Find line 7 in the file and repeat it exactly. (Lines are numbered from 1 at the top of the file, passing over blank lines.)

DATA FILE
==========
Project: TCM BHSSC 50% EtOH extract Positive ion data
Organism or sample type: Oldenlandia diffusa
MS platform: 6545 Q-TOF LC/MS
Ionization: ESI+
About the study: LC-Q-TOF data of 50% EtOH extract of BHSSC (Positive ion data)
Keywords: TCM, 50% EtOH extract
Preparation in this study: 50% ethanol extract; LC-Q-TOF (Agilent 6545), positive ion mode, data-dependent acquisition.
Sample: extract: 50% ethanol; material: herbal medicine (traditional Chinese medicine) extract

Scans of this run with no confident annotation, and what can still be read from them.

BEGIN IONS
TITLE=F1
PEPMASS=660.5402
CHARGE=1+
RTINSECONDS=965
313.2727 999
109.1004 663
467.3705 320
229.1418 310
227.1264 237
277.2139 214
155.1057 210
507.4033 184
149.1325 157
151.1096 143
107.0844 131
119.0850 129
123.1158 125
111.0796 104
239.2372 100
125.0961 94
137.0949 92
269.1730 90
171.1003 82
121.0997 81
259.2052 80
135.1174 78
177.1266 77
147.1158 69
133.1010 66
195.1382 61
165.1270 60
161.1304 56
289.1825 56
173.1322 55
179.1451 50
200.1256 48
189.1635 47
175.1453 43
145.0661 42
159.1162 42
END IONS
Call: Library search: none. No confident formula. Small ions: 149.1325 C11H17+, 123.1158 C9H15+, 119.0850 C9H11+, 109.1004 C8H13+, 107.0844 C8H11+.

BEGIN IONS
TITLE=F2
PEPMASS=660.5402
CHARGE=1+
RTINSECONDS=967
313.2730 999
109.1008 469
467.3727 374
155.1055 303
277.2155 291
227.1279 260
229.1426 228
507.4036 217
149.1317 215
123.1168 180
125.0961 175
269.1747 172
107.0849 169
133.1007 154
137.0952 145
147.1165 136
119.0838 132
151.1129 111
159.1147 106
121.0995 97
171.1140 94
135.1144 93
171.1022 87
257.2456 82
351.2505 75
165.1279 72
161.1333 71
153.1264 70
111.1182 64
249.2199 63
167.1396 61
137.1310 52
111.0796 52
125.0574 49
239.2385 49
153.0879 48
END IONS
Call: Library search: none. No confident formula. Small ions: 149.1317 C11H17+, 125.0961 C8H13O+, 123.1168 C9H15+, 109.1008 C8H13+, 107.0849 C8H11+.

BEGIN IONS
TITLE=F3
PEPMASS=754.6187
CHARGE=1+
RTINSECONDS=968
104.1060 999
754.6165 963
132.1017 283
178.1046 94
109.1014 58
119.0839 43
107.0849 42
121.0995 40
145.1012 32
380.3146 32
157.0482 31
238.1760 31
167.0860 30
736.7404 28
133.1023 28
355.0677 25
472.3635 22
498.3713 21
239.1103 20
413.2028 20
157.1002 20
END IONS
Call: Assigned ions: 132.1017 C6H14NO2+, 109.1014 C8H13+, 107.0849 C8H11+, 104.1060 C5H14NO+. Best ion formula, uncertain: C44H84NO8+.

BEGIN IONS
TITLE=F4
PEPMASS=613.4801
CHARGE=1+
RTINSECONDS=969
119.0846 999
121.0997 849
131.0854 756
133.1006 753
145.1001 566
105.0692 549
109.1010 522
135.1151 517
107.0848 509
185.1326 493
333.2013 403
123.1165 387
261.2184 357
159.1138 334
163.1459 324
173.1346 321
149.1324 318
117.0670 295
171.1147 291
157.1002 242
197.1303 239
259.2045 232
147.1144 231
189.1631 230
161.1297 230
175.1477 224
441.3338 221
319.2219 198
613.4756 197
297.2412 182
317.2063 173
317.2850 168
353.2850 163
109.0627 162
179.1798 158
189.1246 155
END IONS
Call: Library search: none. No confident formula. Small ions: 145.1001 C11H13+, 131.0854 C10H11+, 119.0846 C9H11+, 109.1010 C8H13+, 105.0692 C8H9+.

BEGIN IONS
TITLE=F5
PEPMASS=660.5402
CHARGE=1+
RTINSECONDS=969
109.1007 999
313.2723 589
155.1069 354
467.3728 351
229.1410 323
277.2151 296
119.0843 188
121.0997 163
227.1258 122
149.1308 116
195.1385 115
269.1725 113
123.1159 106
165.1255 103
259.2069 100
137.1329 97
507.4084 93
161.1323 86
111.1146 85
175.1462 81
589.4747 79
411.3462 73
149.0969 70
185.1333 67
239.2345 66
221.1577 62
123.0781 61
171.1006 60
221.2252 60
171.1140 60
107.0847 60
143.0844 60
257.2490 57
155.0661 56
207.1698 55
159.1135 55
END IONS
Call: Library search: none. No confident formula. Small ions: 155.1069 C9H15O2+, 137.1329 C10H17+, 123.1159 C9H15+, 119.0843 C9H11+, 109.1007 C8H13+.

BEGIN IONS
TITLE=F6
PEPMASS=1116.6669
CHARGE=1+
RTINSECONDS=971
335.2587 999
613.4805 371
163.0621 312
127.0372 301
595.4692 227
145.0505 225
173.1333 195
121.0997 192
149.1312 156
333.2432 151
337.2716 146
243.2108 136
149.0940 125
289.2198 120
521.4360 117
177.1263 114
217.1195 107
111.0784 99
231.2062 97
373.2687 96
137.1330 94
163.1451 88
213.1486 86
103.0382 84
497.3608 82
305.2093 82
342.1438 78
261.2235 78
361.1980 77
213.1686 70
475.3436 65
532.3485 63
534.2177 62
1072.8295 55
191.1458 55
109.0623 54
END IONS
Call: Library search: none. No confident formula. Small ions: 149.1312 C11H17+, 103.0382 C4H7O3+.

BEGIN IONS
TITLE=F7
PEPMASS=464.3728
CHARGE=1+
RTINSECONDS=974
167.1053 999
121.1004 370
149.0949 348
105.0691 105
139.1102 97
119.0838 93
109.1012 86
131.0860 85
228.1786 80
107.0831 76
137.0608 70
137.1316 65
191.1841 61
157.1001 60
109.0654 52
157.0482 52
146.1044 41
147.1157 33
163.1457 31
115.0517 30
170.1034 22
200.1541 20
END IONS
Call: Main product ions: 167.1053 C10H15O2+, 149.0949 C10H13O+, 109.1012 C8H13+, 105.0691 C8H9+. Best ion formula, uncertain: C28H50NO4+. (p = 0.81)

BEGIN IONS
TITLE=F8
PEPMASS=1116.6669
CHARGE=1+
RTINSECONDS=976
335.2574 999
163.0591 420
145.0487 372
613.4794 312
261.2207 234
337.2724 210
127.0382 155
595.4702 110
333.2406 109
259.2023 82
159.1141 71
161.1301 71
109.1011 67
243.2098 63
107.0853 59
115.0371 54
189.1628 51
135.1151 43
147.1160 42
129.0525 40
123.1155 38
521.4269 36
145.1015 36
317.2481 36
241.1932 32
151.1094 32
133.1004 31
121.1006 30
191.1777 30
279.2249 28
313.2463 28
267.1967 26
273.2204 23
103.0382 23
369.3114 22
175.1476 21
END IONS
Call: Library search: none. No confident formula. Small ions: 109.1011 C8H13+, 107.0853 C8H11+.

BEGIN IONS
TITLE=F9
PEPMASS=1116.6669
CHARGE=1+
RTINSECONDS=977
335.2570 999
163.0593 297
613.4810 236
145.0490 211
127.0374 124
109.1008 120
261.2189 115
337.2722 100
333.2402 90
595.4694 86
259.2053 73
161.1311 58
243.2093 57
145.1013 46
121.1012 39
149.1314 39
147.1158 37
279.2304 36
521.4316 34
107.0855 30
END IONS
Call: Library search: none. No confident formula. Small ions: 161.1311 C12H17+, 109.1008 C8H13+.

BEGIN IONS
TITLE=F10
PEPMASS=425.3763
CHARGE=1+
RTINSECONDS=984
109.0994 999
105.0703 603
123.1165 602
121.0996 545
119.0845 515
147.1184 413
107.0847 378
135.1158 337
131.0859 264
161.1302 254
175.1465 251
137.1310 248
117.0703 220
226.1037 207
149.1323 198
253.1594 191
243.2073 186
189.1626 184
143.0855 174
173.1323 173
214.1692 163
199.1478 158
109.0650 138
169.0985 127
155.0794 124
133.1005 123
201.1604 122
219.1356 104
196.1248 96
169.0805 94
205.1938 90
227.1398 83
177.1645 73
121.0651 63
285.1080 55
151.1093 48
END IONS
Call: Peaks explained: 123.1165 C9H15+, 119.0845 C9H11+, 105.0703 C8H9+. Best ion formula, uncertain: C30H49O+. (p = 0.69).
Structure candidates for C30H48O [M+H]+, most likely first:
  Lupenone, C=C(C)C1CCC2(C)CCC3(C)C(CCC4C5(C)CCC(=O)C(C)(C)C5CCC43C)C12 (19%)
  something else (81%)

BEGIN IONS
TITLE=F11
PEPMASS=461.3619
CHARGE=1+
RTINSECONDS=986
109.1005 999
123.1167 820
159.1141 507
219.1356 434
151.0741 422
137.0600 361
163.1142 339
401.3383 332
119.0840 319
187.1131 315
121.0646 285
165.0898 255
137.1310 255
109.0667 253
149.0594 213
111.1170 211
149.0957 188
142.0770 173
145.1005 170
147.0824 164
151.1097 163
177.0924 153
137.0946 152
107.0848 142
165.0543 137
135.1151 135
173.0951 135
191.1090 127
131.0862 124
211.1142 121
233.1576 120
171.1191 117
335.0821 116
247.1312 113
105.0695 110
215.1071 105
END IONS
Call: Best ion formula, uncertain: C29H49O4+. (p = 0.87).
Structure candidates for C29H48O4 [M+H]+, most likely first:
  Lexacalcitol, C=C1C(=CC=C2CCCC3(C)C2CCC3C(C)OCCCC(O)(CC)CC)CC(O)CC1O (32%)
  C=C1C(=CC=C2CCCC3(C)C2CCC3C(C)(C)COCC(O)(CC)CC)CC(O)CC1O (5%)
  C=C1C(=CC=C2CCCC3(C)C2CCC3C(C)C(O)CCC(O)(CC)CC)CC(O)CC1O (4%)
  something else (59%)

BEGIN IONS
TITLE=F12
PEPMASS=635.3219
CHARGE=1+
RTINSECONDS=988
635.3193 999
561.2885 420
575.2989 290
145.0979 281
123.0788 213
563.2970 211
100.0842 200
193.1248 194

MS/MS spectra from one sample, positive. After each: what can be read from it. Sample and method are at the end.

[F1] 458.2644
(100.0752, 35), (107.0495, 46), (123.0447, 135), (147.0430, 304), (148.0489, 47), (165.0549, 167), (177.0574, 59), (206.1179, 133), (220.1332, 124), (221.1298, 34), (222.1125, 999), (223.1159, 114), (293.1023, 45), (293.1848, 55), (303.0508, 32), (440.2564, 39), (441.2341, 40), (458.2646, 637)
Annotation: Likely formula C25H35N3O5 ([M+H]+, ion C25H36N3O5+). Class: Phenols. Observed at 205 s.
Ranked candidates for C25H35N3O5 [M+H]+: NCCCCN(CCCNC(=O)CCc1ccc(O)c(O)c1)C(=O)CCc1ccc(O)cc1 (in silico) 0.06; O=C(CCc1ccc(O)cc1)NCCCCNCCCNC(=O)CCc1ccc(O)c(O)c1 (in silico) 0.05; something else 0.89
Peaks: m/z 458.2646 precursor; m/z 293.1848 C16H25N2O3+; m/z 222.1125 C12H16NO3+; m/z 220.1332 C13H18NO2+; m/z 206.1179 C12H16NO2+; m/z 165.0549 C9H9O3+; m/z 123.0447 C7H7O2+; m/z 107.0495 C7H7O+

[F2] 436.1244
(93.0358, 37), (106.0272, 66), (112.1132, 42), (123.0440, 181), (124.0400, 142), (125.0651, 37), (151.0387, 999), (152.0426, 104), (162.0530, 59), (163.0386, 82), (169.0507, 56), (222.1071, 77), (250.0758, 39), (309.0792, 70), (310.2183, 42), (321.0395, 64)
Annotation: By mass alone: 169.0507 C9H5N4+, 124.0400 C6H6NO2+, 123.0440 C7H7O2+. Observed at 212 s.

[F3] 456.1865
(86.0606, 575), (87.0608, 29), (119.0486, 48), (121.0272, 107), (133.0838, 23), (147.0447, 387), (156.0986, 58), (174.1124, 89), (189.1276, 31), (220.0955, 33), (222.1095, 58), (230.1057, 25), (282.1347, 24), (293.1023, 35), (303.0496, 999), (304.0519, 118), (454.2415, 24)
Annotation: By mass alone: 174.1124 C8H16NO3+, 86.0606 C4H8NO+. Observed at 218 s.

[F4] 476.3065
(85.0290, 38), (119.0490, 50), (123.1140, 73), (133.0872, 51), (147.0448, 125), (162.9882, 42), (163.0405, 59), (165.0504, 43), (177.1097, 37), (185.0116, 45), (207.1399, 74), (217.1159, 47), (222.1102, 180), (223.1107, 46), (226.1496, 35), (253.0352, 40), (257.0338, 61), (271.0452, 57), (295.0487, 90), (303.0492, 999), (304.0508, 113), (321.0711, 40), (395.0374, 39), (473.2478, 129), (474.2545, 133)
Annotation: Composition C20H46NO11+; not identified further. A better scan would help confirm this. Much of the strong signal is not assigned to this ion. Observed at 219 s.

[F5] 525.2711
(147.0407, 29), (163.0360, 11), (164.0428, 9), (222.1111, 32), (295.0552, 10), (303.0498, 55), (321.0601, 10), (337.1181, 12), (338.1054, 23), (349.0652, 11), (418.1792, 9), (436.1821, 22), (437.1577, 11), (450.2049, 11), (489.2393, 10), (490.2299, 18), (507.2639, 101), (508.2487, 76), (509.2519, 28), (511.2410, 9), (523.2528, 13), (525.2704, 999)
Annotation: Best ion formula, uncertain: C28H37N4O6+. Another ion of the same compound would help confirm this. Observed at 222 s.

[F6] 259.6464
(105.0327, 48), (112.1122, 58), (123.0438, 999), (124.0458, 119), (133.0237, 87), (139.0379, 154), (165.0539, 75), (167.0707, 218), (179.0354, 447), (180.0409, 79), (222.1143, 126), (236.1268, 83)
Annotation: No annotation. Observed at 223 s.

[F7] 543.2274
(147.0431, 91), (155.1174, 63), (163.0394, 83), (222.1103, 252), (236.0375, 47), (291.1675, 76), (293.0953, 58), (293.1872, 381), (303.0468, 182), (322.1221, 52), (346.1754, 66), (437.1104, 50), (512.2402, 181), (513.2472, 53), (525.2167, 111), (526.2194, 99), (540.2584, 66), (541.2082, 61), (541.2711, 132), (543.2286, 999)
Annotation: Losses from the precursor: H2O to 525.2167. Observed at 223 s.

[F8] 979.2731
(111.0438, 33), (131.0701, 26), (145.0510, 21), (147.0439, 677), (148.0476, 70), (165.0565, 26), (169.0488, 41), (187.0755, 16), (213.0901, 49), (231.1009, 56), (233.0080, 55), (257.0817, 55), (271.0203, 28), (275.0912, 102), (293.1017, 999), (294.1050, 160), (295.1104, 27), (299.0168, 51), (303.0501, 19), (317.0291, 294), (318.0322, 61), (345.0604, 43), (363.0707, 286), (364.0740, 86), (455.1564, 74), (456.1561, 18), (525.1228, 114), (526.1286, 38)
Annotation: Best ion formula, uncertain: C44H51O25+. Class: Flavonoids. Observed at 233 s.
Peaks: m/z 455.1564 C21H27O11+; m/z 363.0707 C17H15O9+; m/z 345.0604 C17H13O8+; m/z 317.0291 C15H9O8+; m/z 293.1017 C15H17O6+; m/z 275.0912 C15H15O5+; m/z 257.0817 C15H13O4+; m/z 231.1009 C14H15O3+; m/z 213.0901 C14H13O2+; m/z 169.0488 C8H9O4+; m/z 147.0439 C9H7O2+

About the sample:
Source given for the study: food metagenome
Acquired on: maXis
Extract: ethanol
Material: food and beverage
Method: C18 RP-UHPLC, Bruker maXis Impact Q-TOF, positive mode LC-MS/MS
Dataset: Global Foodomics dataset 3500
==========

Preparation in this study: 50% ethanol extract; LC-Q-TOF (Agilent 6545), positive ion mode, data-dependent acquisition.